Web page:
Must Read Blog January 30, 2023

Impact Players Catalyzing Systems Change

At this time last year, I was looking forward with great anticipation to the role that catalytic capital could play in changing the “way we educate” and “the way we work.” As it became abundantly clear post-pandemic, our education and learn-to-work systems are broken, not designed for our “brave new world,” and are leaving many behind. Reflecting on 2022, there are bright spots where impact players are collaborating to effect systems change at-scale, using innovative models and breakthrough ideas.  

The Future of Work

One approach which bears watching is the Google Career Certificates Fund – a collaboration between Social Finance, Google and inaugural training providers Merit America and Year Up – which both provide job-ready training skills and a system of supports so learners can earn a Google Career Certificate. The goal is to place individuals from underserved communities into well-paying, high-growth jobs in data analytics, digital marketing, IT support, and user experience design, among others. This unique, evergreen, funding structure is specifically designed to scale, and shares the repayment risk with the learner based on job attainment and earnings. While the fund currently stands at $100M and expects to empower more than 20,000 workers with $1bn of wage gains over next decade, it has the potential to become even larger and possibly catalyze many look-alike funds.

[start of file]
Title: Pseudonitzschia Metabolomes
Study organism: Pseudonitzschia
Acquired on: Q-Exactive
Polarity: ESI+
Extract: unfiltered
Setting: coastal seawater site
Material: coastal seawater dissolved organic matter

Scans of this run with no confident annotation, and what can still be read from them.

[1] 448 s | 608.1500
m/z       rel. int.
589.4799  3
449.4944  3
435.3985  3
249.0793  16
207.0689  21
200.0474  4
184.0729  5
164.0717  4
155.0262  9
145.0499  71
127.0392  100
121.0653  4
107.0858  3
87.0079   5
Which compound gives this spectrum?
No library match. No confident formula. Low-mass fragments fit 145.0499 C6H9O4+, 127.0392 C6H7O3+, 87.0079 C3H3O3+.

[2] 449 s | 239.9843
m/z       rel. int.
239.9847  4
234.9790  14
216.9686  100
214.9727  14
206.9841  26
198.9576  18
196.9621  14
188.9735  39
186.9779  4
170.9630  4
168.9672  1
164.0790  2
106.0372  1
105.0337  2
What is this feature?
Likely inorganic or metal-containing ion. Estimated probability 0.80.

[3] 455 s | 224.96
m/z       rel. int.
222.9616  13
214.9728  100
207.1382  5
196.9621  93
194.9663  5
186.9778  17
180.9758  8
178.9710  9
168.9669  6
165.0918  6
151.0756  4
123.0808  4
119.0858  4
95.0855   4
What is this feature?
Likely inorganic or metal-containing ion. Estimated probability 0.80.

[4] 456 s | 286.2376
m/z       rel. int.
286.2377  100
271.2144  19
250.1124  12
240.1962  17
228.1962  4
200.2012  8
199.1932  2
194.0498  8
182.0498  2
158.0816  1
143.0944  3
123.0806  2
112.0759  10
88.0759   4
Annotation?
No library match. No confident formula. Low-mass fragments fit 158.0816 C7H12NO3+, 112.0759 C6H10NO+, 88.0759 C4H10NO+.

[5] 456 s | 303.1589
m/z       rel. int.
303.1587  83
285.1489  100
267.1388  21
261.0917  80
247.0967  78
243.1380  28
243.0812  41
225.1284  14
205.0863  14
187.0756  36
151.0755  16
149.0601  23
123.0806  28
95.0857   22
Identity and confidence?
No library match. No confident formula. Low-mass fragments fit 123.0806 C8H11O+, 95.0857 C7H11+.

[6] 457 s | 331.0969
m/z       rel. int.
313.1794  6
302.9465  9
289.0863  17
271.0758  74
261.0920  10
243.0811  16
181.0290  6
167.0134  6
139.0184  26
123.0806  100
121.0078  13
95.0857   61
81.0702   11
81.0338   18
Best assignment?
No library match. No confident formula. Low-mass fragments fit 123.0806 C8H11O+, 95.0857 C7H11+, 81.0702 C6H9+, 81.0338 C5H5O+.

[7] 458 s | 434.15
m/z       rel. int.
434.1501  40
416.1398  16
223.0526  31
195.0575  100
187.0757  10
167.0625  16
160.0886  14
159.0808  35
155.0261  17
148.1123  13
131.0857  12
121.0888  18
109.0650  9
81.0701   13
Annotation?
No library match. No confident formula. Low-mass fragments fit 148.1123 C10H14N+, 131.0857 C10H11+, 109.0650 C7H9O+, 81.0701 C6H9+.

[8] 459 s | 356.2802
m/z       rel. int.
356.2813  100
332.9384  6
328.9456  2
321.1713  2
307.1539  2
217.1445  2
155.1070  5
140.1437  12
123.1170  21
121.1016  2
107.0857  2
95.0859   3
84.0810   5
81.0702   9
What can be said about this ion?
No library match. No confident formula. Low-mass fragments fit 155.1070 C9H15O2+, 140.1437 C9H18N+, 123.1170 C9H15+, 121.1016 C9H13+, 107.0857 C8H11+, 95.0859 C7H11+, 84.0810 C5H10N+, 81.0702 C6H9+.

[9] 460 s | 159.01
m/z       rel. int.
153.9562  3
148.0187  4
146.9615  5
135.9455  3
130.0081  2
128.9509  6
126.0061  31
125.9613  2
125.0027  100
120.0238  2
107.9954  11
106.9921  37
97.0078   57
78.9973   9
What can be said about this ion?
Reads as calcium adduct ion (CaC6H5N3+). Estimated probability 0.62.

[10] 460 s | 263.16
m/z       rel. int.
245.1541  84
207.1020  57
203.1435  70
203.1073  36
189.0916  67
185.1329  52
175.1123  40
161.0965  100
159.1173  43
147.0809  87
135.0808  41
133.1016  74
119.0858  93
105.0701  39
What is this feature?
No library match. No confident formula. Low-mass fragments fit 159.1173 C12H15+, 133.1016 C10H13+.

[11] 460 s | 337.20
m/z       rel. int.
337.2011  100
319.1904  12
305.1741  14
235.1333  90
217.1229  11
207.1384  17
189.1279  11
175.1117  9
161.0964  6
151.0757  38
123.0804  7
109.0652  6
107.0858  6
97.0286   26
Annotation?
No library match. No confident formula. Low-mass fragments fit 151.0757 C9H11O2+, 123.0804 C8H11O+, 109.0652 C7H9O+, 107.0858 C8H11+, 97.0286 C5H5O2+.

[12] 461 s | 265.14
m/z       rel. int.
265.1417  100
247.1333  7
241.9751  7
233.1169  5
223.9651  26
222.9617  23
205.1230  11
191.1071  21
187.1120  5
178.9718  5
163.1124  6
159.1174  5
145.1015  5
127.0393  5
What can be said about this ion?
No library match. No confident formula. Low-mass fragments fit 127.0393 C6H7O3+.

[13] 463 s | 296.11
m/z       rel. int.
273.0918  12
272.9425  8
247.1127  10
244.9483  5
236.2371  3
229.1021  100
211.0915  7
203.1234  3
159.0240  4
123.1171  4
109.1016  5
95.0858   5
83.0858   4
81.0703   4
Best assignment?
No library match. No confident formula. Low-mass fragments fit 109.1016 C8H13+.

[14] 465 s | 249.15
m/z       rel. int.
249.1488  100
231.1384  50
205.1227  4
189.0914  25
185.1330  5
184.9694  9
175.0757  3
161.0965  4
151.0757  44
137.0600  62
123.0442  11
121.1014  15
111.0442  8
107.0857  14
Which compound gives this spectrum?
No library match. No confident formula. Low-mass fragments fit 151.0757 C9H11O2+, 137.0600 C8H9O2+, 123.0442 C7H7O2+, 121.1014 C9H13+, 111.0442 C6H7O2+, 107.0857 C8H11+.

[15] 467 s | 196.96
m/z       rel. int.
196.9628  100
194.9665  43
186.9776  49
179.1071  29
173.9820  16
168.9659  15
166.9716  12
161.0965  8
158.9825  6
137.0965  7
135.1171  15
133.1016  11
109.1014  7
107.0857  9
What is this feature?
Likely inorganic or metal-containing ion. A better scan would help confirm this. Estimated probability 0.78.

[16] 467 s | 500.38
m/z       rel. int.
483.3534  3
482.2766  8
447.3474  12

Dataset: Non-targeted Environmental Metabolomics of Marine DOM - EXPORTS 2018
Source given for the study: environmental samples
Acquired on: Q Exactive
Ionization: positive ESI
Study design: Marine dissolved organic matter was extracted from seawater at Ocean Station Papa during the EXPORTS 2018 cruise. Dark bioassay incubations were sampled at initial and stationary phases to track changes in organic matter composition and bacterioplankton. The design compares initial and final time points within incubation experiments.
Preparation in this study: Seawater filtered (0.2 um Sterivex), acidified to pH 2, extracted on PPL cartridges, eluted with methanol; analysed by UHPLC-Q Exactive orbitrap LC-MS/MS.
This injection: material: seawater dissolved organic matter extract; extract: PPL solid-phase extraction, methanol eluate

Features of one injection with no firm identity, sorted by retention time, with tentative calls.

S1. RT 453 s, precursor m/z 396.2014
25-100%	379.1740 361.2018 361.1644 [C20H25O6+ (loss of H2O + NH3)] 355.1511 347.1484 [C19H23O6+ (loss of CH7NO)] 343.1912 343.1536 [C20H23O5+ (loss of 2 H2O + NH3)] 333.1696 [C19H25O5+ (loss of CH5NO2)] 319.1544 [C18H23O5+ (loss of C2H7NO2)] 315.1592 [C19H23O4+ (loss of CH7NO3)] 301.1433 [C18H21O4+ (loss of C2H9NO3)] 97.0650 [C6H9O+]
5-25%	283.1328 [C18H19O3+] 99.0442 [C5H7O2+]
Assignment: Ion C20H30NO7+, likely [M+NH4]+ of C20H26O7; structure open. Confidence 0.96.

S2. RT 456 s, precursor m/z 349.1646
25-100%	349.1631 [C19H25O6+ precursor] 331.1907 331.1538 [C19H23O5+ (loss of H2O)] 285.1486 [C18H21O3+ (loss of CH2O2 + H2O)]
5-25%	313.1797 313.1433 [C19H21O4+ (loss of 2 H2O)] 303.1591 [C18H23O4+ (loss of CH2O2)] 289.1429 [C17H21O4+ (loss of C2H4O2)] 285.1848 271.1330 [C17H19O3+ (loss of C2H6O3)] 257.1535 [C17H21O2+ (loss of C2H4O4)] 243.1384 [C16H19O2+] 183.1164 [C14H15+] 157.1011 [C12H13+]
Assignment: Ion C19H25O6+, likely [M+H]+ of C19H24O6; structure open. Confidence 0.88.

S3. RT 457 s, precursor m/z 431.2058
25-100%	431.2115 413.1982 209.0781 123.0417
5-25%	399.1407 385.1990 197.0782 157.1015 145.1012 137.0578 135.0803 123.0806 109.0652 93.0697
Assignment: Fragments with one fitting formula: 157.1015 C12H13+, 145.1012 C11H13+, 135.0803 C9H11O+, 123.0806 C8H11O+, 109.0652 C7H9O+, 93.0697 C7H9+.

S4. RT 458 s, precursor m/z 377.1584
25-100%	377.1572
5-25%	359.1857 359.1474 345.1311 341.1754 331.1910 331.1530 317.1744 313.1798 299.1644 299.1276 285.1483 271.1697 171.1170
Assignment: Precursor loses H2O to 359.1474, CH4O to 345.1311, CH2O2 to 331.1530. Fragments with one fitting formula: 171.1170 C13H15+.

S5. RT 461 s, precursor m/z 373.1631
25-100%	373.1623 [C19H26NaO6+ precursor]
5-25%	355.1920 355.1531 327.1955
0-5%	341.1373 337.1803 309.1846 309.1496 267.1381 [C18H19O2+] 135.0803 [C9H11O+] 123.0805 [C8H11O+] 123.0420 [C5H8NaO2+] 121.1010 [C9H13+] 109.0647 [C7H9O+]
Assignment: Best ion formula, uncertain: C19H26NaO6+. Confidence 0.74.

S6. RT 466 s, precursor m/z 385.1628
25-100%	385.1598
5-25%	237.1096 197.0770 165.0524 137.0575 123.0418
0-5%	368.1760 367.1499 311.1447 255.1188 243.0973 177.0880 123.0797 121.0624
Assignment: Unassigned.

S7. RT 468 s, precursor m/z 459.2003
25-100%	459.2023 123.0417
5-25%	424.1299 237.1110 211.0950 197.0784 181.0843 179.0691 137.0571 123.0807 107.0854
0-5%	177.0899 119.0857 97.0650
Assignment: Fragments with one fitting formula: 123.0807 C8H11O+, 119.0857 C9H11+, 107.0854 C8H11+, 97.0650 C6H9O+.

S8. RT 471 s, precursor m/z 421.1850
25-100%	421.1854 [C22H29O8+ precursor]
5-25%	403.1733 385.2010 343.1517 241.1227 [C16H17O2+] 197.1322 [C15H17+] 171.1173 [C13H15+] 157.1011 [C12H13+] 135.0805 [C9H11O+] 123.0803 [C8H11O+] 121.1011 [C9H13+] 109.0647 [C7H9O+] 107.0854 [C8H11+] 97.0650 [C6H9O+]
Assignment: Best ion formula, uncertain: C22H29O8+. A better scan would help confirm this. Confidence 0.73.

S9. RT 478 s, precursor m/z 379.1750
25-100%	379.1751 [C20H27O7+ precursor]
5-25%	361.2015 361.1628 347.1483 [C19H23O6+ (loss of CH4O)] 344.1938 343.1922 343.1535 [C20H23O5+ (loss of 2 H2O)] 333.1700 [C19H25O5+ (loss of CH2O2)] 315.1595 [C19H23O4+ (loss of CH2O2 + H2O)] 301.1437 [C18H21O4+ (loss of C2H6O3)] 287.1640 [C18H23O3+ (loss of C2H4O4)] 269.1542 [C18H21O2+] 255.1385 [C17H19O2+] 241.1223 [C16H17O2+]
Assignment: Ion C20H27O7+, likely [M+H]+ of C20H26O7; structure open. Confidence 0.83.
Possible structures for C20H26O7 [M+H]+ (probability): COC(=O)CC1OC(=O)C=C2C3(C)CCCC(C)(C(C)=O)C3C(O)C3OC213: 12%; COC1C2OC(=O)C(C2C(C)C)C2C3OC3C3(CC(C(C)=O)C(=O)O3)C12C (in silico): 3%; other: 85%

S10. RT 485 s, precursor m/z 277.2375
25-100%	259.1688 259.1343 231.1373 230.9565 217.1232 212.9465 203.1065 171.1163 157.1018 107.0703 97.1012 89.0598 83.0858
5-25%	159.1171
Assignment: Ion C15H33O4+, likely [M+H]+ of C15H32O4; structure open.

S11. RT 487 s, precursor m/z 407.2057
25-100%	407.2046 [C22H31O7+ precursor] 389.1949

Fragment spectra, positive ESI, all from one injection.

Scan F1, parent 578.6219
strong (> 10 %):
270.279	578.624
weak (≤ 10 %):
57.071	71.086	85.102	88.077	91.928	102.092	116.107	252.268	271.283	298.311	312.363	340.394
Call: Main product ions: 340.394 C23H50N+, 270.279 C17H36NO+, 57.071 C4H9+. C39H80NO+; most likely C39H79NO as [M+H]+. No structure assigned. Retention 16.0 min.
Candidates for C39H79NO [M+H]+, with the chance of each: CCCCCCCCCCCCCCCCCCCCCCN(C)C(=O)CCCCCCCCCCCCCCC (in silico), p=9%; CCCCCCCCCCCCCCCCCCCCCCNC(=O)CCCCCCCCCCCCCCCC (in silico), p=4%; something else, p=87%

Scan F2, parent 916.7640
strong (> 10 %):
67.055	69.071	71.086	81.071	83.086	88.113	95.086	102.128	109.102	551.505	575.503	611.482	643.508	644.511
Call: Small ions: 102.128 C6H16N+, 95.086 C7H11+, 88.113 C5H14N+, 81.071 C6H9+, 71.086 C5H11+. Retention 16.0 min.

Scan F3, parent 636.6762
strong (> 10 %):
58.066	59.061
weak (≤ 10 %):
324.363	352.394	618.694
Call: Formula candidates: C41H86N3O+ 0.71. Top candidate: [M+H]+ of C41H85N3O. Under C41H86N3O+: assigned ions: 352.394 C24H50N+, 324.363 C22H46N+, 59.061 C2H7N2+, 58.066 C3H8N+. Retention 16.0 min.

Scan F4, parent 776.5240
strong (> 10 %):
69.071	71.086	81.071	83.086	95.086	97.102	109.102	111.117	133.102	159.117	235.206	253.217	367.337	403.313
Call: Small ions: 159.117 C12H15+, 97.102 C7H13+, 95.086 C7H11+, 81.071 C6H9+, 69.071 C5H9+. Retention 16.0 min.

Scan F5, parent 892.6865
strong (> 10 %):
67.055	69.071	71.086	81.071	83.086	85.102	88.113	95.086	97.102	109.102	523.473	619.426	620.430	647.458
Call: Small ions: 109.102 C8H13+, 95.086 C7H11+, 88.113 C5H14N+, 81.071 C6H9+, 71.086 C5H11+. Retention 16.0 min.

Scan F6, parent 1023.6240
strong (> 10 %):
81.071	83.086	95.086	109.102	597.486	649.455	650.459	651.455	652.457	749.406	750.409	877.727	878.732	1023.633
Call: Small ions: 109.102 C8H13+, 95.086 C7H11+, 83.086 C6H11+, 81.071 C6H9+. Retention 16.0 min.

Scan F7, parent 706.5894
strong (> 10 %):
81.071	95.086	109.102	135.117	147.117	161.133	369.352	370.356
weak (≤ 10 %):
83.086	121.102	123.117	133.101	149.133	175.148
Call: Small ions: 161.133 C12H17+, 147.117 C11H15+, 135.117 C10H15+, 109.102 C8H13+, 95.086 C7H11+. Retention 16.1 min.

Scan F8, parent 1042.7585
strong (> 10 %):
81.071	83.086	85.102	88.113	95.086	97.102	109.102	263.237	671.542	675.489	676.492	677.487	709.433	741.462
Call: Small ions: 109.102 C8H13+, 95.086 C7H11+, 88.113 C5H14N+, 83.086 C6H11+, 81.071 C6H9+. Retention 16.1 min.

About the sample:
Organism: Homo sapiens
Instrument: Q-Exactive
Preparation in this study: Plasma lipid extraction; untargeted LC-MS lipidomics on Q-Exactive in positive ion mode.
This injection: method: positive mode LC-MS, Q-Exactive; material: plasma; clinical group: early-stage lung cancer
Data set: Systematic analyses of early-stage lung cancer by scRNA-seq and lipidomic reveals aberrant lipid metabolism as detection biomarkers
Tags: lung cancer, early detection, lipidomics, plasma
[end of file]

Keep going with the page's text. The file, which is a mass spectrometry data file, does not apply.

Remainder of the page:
Transforming K-12

Another example is A-Street, a novel investment fund backed by parallimpact capital, focused on transforming K-12. With explicit criteria to invest in “coherent, differentially effective, and equitable solutions to transform K-12 learning,” it has set a high bar and has rapidly assembled a portfolio of potential changemakers in K-12, and is actively seeking others that can “make a difference” through its experienced staff and patient time horizon. With investments in early childhood, math, and online tutoring, among other areas, A-Street aims to focus on things that work for teachers and students, and rapidly scale highly effective programs – a task that has often been challenging in a selling environment which has long been dominated by traditional publishers and state curriculum adoptions. In the post-pandemic world, online learning has now been legitimized and new methods are needed to combat learning loss and reach students in a more personalized way.

These two very different approaches – one a philanthropic fund with below market returns, representing a collaboration of impact players in future of work; and the second, a more market-oriented fund that has reshaped its goals and aspirations to drive outcomes along with financial returns – give me hope that progress is being made, and these efforts will catalyze others this coming year and beyond. At Tyton Partners, we are actively engaged in supporting the changemakers in both future of work and K-12 systems change, and I will watch with great anticipation for further strides in 2023.